Report had urged serious rethink of controversial tax law but govermment will push on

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Lorraine Kelly: won a landmark IR35 tax case last year

The government intends to push ahead with plans to roll out the controversial IR35 tax law to the private sector even after an influential Lords committee found it to be “riddled with problems, unfairnesses and unintended consequences”.

Following publication of yesterday’s (27 April) damning Lords report, Jesse Norman, the financial secretary to the treasury, indicated that the government will proceed as planned with the roll-out next April via an amendment to the Finance Bill 2021-21, although it cannot be voted on under current lockdown conditions. 

The controversial tax law, which requires an employer to define the employment nature of all of its contractors, was due to be rolled out to the private sector earlier this month, which would impact larger indies and super-indies, but was delayed by 12 months due to the coronavirus crisis.

In the meantime, the House of Lords Economic Affairs Finance Bill Sub-Committee has scrutinised this form of ‘off-payroll working’ and concluded that the government’s attempts to tackle tax avoidance via IR35 have barely worked in the 20 years since it was first used.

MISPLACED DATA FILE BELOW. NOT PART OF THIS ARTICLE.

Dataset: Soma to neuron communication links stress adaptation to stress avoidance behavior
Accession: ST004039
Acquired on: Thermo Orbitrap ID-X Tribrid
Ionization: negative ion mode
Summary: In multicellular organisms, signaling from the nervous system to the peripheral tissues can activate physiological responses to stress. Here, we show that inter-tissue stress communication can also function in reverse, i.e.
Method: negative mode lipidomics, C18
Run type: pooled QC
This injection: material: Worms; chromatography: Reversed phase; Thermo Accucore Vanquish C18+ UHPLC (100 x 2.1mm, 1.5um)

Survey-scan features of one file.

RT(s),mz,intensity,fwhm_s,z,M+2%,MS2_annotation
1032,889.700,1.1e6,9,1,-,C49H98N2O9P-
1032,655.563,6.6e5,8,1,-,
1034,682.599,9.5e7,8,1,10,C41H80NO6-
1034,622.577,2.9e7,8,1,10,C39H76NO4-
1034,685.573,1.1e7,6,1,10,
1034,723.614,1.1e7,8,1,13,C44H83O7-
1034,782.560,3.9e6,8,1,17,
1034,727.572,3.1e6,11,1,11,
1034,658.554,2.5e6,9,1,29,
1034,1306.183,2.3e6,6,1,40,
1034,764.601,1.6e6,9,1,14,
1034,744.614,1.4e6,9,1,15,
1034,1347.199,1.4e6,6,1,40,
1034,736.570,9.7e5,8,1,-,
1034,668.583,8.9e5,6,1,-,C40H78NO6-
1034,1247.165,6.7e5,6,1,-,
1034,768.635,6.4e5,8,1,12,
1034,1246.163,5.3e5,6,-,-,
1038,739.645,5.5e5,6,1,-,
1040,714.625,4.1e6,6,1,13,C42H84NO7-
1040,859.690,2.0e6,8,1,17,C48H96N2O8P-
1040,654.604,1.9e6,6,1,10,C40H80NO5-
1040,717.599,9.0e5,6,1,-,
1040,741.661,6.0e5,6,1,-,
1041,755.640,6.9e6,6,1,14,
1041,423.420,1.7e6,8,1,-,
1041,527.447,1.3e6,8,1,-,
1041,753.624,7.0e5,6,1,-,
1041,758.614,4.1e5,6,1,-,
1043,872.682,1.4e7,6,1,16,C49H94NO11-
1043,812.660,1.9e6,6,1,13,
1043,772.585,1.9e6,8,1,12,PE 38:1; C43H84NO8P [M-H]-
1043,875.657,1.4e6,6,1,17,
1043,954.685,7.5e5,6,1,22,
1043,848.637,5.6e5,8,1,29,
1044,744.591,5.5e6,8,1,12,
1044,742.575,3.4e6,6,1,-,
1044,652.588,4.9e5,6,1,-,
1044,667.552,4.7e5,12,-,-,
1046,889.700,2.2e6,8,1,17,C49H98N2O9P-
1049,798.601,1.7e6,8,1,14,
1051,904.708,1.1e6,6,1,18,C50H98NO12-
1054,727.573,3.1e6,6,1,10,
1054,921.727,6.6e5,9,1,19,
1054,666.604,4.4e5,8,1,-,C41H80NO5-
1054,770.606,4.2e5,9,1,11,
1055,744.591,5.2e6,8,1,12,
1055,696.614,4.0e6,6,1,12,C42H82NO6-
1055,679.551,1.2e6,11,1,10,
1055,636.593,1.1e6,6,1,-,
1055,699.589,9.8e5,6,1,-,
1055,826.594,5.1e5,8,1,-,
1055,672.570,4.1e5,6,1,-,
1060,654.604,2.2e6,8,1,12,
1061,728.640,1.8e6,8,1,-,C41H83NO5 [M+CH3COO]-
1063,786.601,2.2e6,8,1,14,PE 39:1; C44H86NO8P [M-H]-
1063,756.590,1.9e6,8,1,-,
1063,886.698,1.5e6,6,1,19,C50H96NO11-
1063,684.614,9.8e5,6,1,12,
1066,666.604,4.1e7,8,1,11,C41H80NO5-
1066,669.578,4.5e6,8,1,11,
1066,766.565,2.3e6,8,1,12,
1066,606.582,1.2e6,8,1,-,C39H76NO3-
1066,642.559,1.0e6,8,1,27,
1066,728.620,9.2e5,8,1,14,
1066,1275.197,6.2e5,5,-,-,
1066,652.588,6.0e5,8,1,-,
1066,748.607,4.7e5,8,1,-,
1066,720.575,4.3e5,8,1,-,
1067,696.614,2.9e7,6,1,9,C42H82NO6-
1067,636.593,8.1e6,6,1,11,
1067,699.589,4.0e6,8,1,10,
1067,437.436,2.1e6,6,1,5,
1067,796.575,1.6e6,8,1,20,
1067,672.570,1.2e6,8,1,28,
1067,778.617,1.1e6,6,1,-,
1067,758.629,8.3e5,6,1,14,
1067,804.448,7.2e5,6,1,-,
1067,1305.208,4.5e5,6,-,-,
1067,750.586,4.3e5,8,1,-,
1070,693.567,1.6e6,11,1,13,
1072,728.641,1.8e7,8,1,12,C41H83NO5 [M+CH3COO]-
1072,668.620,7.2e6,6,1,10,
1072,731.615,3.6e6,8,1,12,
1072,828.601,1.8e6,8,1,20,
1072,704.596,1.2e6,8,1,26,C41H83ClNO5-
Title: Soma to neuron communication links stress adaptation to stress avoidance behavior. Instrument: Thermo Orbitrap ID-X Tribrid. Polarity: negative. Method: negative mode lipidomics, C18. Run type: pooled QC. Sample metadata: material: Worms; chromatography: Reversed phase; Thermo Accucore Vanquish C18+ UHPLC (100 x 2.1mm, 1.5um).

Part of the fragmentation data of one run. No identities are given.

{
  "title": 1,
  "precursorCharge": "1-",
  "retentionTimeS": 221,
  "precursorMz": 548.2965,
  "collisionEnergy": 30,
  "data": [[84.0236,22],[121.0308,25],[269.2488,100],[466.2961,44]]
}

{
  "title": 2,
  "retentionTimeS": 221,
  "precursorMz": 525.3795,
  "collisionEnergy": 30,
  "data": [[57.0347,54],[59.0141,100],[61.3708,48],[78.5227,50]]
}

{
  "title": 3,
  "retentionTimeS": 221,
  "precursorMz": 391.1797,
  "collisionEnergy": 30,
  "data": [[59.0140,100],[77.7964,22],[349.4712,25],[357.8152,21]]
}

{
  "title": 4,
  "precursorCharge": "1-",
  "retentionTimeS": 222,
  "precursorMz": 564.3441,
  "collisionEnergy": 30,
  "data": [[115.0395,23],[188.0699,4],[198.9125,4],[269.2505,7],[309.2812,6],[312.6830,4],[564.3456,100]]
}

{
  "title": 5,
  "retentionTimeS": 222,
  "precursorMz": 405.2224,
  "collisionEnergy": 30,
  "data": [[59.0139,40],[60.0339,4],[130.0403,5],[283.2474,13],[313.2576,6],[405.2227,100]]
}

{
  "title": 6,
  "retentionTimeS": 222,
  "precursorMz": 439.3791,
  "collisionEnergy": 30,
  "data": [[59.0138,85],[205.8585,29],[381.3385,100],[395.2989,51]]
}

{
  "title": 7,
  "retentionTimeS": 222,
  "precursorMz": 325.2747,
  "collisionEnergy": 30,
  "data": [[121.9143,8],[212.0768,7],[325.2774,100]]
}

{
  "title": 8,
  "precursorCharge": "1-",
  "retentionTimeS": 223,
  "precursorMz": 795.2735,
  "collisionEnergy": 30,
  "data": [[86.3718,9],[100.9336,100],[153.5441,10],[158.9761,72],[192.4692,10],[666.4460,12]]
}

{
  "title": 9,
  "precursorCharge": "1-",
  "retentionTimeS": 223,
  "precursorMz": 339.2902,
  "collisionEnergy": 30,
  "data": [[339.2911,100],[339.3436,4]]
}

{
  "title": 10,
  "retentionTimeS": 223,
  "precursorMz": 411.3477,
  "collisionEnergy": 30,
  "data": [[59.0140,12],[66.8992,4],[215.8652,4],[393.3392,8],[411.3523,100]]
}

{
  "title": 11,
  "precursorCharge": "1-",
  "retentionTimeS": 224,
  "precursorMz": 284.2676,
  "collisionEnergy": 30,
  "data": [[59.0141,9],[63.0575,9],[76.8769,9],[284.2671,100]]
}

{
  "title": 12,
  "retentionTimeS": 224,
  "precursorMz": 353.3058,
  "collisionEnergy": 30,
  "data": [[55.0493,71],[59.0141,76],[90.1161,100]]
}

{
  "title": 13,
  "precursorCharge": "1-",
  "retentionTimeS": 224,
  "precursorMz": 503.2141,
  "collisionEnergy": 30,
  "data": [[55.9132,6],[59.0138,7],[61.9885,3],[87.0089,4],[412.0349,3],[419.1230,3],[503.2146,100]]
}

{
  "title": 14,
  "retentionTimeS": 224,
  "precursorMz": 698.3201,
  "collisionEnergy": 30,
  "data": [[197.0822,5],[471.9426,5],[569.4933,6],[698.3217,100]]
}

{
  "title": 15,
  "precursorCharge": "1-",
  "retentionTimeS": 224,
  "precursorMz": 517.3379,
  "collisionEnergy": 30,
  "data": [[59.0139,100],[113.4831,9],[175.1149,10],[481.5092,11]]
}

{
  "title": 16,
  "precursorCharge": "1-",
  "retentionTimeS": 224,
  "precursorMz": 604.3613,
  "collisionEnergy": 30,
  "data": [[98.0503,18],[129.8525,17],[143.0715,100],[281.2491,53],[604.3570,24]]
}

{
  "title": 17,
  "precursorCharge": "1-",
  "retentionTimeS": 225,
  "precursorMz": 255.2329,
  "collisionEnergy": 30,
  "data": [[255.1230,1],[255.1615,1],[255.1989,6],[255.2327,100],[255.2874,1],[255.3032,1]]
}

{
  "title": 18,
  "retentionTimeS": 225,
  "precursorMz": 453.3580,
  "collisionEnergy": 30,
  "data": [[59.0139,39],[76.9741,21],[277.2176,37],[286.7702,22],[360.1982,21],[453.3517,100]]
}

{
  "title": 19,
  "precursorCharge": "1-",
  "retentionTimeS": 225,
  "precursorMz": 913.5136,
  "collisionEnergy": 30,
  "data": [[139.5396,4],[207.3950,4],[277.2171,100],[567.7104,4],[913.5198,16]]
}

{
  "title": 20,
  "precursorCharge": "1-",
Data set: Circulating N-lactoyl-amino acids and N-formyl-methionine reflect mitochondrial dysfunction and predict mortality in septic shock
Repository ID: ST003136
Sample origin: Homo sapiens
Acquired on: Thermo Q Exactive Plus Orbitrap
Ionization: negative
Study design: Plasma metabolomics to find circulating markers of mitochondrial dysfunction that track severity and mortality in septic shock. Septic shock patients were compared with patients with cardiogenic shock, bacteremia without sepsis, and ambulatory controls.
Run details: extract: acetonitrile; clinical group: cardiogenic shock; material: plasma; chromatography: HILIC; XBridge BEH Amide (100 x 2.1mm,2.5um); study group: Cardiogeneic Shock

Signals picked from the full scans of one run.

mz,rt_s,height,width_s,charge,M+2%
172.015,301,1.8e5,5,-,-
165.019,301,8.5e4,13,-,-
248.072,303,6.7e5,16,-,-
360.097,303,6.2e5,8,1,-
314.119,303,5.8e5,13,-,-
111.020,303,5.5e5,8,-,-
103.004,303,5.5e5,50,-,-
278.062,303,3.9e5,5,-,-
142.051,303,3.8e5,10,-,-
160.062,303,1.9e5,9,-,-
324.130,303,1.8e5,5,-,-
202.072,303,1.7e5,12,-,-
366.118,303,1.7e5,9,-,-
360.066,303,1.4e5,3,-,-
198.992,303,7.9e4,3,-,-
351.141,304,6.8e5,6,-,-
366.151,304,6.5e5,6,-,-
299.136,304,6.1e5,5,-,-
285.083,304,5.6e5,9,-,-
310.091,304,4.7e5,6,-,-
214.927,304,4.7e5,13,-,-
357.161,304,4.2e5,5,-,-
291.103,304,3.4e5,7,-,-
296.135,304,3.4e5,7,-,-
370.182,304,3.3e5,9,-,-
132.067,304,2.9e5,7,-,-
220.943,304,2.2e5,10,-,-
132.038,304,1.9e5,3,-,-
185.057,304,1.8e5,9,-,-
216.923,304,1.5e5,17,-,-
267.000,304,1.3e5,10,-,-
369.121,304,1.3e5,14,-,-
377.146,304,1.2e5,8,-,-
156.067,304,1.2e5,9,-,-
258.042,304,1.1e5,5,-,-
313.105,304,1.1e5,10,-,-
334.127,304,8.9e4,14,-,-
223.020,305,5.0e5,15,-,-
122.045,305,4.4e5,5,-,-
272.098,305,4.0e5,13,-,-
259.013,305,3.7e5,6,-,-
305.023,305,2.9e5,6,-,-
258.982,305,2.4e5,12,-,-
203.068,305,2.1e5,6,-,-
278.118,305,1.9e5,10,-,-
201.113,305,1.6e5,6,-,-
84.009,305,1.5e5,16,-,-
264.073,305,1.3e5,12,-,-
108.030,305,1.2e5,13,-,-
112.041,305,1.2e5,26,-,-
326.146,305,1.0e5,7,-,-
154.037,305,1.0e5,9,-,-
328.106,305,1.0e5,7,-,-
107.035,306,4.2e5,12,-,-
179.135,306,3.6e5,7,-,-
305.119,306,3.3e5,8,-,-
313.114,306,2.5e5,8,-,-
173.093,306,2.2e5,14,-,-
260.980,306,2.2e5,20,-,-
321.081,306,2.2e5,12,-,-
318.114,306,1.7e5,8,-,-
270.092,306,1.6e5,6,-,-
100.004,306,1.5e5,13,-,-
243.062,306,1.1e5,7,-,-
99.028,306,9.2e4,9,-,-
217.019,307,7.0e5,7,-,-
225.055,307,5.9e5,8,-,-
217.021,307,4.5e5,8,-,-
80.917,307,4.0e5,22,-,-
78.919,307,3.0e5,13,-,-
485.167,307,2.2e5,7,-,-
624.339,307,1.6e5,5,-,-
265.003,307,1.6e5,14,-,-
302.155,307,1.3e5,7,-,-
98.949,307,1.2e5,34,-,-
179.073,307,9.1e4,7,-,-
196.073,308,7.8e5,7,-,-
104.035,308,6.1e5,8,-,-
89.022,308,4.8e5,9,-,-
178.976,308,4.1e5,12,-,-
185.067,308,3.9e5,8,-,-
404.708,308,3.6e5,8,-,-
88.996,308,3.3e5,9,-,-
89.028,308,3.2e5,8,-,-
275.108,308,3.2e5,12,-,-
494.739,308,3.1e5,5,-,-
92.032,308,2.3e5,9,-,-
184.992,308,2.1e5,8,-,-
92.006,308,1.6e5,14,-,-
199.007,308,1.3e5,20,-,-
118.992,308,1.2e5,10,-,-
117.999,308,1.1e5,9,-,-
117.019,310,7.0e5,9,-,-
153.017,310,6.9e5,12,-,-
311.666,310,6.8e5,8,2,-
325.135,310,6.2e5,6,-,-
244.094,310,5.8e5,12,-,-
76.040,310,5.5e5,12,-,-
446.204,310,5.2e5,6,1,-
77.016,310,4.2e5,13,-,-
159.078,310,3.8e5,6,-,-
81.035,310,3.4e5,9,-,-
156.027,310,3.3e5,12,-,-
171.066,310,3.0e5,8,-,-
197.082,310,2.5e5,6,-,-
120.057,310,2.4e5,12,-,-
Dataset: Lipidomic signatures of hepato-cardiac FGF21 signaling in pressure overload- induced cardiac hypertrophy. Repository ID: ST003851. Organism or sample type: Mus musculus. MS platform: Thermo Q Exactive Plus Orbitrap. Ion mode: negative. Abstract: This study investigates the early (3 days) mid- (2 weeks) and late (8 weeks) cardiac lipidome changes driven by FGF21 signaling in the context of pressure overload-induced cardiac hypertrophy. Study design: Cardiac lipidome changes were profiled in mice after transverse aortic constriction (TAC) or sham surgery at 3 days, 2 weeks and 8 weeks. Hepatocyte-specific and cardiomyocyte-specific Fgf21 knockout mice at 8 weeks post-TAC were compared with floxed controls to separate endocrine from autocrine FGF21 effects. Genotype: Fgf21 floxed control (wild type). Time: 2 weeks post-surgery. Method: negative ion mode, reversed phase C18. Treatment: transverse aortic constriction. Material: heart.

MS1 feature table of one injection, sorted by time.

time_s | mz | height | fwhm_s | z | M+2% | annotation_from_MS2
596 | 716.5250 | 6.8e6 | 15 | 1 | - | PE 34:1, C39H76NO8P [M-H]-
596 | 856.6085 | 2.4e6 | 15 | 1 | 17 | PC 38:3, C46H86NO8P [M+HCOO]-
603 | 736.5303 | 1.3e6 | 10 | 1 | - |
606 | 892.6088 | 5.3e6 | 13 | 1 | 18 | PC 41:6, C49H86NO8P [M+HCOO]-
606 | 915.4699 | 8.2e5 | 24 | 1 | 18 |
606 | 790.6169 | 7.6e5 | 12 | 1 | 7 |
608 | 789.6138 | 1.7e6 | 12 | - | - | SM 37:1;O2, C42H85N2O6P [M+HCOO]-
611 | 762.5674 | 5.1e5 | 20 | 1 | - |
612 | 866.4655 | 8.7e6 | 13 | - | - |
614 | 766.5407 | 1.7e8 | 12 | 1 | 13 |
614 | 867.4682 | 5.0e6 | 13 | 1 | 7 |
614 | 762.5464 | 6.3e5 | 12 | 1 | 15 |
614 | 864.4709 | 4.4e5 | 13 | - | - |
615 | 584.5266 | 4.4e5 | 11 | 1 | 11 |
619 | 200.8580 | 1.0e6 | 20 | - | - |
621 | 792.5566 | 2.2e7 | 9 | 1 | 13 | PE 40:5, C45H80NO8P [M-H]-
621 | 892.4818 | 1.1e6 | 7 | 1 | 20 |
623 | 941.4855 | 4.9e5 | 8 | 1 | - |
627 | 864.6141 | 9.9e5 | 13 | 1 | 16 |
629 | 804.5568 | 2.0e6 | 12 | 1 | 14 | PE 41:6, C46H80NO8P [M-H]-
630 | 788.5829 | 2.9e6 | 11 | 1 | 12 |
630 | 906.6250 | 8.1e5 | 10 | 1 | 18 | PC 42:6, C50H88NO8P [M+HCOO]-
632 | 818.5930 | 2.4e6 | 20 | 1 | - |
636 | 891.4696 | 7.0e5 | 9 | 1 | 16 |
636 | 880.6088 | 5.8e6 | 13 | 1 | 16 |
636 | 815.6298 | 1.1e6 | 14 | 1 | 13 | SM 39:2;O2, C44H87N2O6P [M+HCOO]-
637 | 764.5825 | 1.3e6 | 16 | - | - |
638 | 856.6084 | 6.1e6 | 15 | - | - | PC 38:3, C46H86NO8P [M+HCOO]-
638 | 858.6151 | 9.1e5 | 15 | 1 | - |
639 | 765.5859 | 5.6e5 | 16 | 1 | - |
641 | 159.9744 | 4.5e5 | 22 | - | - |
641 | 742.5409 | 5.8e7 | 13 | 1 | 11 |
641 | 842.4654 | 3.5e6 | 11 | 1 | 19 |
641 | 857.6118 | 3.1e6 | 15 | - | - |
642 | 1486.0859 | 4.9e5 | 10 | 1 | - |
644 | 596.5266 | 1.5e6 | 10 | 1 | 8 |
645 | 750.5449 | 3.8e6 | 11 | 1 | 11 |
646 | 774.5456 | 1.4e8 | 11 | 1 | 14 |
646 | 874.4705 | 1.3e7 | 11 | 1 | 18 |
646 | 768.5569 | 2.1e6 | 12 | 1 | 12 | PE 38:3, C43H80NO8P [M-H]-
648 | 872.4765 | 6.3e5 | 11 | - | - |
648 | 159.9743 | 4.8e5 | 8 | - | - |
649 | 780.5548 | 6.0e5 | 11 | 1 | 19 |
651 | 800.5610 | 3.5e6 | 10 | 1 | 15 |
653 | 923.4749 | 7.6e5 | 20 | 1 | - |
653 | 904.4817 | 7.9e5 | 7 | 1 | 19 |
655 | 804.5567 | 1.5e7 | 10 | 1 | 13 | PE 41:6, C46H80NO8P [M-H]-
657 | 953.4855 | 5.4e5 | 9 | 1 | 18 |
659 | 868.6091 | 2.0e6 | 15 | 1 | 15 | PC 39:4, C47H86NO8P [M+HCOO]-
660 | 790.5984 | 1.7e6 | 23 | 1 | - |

The updated reform was rolled out to the public sector in 2016, at which point the BBC had to hurriedly bring hundreds of freelancers back onto its books – many of whom are now being investigated for unpaid tax.

During a series of witness sessions, the Lords committee said contractors told of “already being laid off, despite the reforms’ delay”.

“Many witnesses told the committee that the rules have made them ‘zero-rights employees’, with none of the rights of being an employee, or the tax advantages of being self-employed,” the committee stated in the report entitled Off-payroll Working: Treating People Fairly.

“The government has not sufficiently analysed the unintended behavioural consequences of the proposed reforms. It should now use the one-year delay to completely rethink this legislation.”

Committee chair Michael Forsyth said the inquiry had found IR35 to be “riddled with problems, unfairnesses and unintended consequences”.

He had called on the government to confirm in six months time whether IR35 will still be rolled out to the private sector in April 2021 in its current form, but his calls appear to have fallen on deaf ears.

In early March, prior to the Covid-19-induced lockdown, indies had warned they may have to scale back production teams once the laws were updated.

Pact deputy chief executive Max Rumney said there was a “real risk” that producers will be forced to reduce the number of freelancers engaged on programmes as they are required to pay out more in National Insurance contributions and other employee benefits.